Many of us are a little obsessed with image quality, buying the best quality glass that we can afford, so it's fascinating to hear the thoughts of an established professional when it comes to lens choice — and system choice, for that matter — for travel photography. Brace yourselves, as image quality and wide apertures take a back seat when it comes to a life on the road.
Mitchell Kanashkevich is not that interested in megapixels, sharpness, and shallow depths of field if it comes at the cost of weight and bulk. As a travel photographer spending much of each year bouncing around the globe, he's more concerned not just with portability, but achieving a level of intimacy with his subjects. If he were choosing one lens to take with him, a standard zoom with a consistent, wide aperture on a full frame body (for example, one of the many 24-70mm f/2.8s on the market, such as this one) might make an excellent choice, but not if you need to keep a low profile and seek to create a close, personal, and spontaneous feel to your images.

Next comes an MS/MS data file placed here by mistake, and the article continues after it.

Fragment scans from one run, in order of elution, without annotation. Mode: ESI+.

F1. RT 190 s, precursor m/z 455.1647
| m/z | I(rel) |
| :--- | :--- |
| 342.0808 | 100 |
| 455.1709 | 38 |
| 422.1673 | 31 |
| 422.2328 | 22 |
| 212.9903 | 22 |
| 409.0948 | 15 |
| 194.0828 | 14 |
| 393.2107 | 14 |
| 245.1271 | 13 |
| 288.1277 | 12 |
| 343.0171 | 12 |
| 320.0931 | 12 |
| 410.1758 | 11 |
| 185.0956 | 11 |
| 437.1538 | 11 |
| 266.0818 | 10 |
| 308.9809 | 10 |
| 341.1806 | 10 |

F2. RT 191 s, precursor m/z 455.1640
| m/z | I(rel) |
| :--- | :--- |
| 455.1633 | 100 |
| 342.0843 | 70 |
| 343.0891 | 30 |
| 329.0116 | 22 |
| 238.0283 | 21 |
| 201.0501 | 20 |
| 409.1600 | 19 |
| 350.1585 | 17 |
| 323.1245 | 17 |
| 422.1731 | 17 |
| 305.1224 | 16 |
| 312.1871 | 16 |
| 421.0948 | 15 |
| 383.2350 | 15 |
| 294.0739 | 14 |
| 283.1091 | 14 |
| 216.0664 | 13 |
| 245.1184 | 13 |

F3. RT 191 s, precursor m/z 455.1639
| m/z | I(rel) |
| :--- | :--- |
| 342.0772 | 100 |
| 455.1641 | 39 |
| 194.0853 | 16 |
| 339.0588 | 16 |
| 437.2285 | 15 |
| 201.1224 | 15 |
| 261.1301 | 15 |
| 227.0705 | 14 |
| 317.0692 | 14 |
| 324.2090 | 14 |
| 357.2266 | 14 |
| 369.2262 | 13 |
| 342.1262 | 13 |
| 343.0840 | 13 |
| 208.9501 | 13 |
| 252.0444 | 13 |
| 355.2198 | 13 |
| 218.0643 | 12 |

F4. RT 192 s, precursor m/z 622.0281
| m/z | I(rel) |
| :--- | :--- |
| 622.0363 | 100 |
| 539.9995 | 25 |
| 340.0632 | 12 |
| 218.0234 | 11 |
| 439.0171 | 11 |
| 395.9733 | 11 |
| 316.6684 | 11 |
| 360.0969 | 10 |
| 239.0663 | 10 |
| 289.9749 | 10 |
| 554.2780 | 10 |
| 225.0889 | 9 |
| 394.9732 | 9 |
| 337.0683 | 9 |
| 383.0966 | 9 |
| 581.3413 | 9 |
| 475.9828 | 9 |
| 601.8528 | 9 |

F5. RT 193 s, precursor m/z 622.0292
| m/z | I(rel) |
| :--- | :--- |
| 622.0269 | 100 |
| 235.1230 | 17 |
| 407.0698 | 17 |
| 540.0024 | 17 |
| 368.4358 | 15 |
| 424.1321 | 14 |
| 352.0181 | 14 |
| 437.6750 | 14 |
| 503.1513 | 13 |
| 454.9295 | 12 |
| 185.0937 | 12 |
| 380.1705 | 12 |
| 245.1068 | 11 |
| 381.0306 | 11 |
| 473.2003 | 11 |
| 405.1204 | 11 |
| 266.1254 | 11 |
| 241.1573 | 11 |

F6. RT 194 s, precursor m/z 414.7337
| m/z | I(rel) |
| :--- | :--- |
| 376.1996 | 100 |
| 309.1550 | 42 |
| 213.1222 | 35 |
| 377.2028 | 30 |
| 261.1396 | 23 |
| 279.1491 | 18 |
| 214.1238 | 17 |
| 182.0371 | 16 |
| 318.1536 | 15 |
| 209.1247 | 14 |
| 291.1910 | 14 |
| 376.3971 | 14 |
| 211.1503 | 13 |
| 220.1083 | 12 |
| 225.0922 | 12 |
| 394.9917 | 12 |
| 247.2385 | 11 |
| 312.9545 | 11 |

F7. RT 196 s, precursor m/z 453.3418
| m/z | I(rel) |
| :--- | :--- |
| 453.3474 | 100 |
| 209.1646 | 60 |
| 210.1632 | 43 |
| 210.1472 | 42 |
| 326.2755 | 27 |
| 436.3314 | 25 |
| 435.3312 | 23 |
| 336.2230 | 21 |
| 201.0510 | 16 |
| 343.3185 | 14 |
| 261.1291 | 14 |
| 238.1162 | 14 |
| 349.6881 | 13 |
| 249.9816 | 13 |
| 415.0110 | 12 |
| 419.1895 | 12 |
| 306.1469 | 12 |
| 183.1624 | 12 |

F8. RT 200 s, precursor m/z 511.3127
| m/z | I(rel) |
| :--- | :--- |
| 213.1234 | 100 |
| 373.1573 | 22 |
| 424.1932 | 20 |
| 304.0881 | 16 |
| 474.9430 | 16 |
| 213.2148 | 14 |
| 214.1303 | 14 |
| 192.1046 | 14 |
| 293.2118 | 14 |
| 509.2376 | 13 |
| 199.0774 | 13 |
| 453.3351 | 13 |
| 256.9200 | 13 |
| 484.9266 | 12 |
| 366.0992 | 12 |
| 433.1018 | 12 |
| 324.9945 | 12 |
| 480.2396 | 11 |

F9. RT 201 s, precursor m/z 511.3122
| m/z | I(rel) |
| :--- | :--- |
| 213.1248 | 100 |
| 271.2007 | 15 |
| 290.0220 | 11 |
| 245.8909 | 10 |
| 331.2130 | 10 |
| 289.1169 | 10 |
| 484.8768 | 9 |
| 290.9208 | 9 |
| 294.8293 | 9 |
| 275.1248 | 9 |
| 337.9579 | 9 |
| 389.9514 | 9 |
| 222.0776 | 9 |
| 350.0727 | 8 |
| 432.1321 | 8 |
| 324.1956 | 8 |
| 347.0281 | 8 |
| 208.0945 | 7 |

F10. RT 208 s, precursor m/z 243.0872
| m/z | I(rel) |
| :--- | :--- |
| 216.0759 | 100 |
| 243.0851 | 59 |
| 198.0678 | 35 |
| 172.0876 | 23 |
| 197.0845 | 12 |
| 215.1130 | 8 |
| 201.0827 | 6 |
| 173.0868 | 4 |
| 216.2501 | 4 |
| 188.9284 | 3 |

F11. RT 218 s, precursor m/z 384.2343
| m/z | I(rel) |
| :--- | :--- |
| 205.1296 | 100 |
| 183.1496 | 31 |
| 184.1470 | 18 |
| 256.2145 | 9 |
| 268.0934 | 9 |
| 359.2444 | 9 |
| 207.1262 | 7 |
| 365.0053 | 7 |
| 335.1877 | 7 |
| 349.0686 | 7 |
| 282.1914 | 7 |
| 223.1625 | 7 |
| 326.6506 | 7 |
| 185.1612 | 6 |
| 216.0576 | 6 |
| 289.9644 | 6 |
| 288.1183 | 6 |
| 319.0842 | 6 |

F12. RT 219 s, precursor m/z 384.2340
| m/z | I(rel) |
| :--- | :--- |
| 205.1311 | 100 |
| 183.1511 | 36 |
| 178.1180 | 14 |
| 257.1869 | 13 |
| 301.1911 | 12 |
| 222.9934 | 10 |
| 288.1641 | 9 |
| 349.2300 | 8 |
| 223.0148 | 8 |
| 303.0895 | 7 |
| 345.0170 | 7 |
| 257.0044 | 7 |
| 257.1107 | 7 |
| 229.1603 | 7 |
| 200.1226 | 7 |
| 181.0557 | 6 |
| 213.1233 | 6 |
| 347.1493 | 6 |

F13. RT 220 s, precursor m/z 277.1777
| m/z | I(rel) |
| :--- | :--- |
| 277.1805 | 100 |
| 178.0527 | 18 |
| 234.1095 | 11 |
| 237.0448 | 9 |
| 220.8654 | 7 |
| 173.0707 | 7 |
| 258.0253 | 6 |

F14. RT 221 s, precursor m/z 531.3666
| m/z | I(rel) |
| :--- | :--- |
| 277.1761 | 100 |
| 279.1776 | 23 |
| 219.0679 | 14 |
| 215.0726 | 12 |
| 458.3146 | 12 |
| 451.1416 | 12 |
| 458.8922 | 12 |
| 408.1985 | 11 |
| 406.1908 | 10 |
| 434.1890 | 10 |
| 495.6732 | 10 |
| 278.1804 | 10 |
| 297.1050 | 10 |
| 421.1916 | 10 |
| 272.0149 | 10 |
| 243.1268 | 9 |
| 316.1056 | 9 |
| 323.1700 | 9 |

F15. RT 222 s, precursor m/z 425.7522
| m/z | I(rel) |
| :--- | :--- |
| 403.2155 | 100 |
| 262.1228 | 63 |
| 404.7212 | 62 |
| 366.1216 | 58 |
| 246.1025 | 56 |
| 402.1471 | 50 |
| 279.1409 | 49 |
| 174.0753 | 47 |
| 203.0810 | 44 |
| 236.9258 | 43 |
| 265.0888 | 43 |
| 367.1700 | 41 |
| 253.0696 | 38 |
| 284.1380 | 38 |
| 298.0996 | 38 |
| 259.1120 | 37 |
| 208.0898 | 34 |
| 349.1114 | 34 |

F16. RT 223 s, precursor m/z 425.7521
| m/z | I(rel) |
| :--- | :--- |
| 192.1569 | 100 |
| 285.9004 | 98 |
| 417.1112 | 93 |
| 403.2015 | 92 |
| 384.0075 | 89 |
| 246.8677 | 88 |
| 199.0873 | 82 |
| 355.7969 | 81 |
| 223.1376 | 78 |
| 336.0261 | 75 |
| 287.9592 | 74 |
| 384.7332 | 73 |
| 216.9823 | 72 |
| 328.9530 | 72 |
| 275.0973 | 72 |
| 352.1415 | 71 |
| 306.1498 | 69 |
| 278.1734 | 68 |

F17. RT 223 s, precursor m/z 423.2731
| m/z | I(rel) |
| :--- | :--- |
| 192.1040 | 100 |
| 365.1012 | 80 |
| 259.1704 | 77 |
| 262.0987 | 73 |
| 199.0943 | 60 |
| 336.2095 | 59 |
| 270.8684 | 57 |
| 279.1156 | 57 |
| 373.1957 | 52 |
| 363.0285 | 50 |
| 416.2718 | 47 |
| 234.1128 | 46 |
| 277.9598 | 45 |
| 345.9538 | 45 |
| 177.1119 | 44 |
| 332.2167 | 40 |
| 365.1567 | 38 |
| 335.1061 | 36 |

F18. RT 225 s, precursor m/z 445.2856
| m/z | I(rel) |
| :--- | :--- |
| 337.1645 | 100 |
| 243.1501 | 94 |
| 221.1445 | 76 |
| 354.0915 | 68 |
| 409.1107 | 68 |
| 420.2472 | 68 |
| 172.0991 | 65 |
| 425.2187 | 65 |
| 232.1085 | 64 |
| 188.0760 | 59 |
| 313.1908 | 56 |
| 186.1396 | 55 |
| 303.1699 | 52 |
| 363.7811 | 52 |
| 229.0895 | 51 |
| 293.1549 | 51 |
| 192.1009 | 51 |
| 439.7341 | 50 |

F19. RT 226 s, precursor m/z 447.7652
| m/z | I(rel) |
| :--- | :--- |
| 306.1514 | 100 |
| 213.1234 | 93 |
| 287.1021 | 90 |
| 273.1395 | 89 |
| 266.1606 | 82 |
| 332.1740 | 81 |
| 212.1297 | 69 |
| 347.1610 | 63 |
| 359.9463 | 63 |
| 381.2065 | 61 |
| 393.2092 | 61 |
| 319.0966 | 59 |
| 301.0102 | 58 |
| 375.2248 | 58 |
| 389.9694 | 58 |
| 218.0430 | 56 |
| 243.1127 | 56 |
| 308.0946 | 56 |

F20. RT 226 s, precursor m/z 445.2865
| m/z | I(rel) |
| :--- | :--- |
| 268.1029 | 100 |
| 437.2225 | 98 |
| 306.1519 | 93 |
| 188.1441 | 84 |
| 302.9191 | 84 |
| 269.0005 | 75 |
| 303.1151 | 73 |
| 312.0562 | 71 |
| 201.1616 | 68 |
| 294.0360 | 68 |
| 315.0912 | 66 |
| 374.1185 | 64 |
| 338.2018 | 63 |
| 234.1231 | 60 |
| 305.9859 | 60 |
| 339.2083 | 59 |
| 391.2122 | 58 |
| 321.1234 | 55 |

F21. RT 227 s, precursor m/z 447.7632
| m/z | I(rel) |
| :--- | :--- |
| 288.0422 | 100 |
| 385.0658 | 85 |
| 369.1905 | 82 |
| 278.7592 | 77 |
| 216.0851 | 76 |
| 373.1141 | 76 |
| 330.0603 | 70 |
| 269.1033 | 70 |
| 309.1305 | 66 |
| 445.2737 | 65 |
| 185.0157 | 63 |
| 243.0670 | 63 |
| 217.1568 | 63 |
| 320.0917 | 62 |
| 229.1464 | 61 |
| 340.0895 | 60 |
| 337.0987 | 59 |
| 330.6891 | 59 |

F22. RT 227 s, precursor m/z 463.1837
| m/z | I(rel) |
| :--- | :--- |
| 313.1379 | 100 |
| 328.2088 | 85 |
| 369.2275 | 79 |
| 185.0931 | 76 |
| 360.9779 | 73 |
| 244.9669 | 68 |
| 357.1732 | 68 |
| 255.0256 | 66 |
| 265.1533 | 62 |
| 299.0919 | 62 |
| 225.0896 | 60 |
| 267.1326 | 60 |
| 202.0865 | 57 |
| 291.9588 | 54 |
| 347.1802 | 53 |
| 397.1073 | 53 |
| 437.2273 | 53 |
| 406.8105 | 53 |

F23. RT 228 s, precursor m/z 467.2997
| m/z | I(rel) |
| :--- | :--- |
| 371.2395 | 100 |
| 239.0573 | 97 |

Kanashkevich's move to the Micro Four Thirds System meant using dramatically different glass, but achieving results that he believes simply would not have been possible were he still using a large, chunky DSLR. For me, the thought of moving to a system that gives a x2 crop is unimaginable, but not as much as the thought of shifting to a prime as my lens of choice. And I say that as someone who regularly raves about my love for the Canon 40mm f/2.8 pancake.
For Mitchell, then, a prime is the single travel lens of choice: previously, the Olympus 17mm f/1.8, and, more recently, the Panasonic Leica 15mm f/1.7, which are the full frame DSLR equivalent of 34mm and 30mm respectively. Both are similar in size, with some arguing that the Panasonic is a bit quicker with its autofocus. If you're not convinced with Kanashkevich's choice, check out his explanation in full and make your own judgment on whether this is a compromise that's worth making.